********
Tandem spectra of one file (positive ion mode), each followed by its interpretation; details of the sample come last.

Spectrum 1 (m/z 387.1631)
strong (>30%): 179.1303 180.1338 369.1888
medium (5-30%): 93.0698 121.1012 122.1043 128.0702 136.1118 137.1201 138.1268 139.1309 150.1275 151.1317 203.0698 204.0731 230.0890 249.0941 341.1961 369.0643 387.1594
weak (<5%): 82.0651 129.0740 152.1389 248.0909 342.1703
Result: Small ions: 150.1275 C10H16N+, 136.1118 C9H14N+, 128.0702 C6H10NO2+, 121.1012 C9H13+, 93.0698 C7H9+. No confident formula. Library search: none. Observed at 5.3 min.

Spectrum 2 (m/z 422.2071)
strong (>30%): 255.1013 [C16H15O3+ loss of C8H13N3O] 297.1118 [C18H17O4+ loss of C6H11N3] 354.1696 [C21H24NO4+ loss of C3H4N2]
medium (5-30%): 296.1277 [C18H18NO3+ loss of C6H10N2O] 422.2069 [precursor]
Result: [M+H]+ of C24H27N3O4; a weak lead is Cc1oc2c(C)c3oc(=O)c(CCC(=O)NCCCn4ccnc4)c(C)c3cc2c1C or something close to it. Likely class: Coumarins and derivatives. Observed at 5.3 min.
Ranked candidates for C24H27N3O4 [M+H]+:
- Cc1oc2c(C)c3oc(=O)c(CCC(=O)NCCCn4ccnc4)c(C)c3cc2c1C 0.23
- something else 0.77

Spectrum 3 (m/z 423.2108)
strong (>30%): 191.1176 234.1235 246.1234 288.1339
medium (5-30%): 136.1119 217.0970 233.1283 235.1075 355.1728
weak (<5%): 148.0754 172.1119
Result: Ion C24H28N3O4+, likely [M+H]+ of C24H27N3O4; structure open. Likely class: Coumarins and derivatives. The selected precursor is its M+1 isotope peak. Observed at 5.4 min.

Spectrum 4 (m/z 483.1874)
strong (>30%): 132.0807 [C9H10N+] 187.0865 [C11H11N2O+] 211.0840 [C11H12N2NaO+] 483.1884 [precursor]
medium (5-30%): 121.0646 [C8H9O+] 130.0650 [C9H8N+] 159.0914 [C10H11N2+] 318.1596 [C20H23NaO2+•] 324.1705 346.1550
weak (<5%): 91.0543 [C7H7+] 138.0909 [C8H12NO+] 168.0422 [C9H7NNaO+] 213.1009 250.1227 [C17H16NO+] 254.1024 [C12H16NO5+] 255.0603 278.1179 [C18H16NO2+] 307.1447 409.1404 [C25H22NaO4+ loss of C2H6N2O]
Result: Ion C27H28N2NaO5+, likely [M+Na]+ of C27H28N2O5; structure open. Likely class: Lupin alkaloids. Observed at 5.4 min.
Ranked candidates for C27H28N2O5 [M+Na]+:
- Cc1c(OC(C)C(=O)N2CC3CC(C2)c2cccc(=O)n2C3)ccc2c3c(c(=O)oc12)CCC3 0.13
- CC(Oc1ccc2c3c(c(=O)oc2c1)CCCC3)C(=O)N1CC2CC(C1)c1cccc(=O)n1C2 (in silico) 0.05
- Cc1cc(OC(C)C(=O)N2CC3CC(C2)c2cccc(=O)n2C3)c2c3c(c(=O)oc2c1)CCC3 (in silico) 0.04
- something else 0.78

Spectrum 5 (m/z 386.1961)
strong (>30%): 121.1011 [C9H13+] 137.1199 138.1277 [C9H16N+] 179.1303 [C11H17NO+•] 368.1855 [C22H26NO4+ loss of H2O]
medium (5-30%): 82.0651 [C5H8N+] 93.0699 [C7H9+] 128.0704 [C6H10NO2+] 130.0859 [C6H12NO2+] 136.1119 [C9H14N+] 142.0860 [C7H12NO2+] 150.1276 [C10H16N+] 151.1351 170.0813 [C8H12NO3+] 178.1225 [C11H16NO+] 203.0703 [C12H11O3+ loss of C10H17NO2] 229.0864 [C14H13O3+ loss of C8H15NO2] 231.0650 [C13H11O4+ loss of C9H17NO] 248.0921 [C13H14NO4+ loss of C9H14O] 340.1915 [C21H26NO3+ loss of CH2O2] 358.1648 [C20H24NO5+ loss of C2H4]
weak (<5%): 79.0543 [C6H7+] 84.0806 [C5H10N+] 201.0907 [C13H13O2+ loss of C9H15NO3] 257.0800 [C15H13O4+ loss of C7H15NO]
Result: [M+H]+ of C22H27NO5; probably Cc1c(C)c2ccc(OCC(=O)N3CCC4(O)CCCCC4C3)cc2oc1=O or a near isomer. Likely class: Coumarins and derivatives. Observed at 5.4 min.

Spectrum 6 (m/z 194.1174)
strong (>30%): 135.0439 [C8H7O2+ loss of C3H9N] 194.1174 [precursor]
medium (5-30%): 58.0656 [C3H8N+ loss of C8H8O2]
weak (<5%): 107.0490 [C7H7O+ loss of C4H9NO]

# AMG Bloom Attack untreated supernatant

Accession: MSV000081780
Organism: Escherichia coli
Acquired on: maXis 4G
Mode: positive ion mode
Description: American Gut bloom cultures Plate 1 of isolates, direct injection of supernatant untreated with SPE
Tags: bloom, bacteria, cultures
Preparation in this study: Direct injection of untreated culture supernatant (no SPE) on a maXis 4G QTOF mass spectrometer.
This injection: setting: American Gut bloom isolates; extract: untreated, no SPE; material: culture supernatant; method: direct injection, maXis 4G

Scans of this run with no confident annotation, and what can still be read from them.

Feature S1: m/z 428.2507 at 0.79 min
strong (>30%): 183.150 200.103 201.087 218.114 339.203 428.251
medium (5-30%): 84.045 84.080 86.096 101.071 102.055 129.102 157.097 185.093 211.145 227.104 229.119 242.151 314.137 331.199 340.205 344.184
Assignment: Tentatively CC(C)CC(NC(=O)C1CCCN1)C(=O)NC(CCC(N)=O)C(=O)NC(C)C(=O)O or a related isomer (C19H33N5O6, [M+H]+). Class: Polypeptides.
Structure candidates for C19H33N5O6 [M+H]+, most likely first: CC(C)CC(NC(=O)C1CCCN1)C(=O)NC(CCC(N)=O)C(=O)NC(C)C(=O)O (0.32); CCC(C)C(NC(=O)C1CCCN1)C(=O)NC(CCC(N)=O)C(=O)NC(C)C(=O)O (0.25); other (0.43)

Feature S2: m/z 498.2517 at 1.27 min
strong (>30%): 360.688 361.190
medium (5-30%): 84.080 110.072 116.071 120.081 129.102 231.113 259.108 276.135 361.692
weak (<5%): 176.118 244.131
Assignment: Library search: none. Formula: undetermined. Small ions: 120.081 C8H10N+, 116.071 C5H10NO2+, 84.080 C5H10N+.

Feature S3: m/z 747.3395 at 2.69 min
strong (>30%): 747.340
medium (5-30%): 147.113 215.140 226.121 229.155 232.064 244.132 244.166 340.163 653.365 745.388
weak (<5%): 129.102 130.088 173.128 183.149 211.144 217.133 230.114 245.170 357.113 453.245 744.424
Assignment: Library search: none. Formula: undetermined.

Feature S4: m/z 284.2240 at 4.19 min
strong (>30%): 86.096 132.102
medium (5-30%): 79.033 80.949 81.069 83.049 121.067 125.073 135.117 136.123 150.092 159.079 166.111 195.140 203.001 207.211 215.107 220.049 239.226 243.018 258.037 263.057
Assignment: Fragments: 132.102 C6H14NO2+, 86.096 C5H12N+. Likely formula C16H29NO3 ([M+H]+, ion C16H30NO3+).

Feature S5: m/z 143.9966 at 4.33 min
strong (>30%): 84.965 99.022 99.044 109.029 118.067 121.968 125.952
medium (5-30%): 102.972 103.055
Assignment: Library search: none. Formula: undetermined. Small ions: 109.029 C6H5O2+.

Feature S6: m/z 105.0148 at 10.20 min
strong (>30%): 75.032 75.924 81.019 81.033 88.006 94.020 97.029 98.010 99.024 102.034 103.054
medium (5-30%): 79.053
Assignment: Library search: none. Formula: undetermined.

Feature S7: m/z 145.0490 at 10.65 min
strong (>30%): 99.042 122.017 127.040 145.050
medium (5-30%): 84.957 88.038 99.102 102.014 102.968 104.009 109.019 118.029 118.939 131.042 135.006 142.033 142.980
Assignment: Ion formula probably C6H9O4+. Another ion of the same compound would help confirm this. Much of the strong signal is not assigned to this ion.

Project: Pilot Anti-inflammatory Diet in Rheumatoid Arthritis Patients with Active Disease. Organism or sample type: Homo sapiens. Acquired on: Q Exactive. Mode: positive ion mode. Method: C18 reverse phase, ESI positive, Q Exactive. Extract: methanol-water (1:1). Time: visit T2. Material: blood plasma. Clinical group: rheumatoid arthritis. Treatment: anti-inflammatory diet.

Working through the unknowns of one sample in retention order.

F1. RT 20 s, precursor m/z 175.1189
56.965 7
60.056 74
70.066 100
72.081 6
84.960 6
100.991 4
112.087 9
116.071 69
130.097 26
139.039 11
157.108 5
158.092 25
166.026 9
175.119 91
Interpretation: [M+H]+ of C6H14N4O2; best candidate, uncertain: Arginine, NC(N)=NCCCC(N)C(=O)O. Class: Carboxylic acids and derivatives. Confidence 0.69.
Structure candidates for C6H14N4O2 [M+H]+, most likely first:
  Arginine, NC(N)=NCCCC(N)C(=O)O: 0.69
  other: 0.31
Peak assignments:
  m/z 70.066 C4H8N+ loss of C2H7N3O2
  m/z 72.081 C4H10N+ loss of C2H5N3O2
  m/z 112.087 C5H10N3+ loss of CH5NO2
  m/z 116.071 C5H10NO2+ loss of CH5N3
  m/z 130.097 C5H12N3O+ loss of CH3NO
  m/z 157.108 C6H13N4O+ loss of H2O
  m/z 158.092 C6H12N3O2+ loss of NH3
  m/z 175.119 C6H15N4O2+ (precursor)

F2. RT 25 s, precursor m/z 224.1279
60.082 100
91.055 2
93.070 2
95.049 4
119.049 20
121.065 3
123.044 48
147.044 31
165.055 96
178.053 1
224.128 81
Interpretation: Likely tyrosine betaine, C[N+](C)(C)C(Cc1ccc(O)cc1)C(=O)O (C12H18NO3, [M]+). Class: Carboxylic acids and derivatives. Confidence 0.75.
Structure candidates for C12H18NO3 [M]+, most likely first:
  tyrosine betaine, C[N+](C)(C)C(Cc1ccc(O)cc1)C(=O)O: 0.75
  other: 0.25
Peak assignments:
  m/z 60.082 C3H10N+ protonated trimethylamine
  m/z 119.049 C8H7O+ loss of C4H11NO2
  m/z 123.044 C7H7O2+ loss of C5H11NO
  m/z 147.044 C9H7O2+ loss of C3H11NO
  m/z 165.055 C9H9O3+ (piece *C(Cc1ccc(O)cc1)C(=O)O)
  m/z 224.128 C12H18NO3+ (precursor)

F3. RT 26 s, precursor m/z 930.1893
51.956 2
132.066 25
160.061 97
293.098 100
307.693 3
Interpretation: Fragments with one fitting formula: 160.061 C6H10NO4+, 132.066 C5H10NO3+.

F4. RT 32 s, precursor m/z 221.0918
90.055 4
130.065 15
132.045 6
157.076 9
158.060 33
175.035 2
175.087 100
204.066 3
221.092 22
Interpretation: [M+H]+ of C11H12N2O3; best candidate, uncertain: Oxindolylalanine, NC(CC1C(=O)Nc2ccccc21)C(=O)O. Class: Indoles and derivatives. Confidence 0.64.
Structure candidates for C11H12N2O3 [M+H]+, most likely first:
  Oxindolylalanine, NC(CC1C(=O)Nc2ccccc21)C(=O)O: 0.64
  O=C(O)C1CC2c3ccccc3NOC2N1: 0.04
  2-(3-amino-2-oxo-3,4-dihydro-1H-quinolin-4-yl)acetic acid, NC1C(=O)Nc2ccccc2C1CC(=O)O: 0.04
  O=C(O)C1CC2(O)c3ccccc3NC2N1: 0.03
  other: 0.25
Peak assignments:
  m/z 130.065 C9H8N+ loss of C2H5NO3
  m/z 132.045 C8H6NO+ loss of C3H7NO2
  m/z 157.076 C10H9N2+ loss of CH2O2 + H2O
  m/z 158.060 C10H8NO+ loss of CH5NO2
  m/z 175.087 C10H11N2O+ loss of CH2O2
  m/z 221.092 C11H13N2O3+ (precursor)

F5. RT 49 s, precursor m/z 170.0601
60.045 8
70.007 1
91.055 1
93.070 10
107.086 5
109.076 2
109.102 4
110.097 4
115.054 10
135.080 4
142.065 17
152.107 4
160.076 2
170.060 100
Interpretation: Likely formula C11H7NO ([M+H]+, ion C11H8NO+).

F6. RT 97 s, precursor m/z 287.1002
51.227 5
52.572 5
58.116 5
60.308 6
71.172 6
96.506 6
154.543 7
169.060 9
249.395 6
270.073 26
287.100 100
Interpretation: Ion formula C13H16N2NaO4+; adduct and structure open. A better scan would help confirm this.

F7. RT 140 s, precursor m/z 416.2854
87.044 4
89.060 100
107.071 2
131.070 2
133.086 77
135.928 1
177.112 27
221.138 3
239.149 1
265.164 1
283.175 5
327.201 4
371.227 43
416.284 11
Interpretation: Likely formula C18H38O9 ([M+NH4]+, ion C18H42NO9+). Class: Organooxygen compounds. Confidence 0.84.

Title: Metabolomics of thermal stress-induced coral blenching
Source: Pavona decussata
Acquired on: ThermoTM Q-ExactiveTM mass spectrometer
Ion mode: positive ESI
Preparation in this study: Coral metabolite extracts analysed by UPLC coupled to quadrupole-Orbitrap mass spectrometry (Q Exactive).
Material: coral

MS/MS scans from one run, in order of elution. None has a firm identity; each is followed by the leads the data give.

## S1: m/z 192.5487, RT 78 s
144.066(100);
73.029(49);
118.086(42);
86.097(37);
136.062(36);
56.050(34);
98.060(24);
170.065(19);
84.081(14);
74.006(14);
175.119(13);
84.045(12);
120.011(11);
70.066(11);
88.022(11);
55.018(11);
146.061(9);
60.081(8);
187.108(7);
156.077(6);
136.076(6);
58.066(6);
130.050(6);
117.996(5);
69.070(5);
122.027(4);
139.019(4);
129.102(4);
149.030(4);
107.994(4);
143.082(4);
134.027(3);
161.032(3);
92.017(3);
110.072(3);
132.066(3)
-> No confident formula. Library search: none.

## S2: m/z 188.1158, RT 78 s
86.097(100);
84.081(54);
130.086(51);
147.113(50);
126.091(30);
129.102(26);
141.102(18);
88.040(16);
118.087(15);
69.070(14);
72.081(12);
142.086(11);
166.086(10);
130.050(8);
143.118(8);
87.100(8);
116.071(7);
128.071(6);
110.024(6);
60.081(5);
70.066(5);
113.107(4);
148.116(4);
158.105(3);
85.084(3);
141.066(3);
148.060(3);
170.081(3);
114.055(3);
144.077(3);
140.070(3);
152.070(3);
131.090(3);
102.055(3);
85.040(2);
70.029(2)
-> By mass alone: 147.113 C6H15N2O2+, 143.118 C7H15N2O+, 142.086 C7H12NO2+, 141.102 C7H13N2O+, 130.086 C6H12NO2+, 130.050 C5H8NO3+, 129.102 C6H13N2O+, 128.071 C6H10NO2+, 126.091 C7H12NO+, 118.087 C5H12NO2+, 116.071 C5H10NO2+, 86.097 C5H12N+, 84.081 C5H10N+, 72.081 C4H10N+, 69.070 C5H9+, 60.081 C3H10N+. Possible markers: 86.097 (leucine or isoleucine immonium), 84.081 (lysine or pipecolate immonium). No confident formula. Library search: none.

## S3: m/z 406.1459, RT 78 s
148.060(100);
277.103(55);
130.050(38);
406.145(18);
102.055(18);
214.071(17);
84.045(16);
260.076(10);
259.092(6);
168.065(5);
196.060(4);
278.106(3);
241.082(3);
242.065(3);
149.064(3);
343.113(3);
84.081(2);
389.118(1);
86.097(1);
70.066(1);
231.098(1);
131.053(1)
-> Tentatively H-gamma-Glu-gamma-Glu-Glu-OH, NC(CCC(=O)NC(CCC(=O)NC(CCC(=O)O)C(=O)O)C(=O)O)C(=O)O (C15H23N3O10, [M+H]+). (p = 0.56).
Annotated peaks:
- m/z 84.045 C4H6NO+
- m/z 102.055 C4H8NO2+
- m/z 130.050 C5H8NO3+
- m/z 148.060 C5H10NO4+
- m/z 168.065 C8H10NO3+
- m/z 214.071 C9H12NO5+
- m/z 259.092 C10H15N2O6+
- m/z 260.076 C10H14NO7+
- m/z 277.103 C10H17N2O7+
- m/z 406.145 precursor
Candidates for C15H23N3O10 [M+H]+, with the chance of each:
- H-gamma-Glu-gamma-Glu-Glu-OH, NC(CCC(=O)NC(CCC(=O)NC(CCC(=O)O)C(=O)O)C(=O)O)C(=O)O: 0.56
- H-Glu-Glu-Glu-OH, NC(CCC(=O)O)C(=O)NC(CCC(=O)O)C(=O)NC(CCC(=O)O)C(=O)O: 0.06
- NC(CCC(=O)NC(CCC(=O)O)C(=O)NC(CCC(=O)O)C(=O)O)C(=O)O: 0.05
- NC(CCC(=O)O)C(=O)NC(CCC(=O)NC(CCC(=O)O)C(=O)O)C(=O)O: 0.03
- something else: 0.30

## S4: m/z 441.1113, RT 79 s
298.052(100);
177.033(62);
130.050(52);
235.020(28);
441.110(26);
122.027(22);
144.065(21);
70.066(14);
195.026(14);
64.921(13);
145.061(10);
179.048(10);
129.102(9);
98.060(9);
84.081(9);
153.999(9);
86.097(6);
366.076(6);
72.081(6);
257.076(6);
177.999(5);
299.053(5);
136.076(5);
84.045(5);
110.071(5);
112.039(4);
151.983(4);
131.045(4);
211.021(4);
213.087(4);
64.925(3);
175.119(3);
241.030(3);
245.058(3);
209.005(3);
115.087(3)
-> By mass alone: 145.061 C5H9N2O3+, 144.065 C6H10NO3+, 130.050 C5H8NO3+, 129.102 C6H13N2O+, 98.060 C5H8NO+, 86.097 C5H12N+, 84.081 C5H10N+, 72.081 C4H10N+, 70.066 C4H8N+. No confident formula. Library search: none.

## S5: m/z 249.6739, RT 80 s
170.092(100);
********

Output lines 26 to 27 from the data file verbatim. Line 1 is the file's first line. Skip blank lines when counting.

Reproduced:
- CC(Oc1ccc2c3c(c(=O)oc2c1)CCCC3)C(=O)N1CC2CC(C1)c1cccc(=O)n1C2 (in silico) 0.05
- Cc1cc(OC(C)C(=O)N2CC3CC(C2)c2cccc(=O)n2C3)c2c3c(c(=O)oc2c1)CCC3 (in silico) 0.04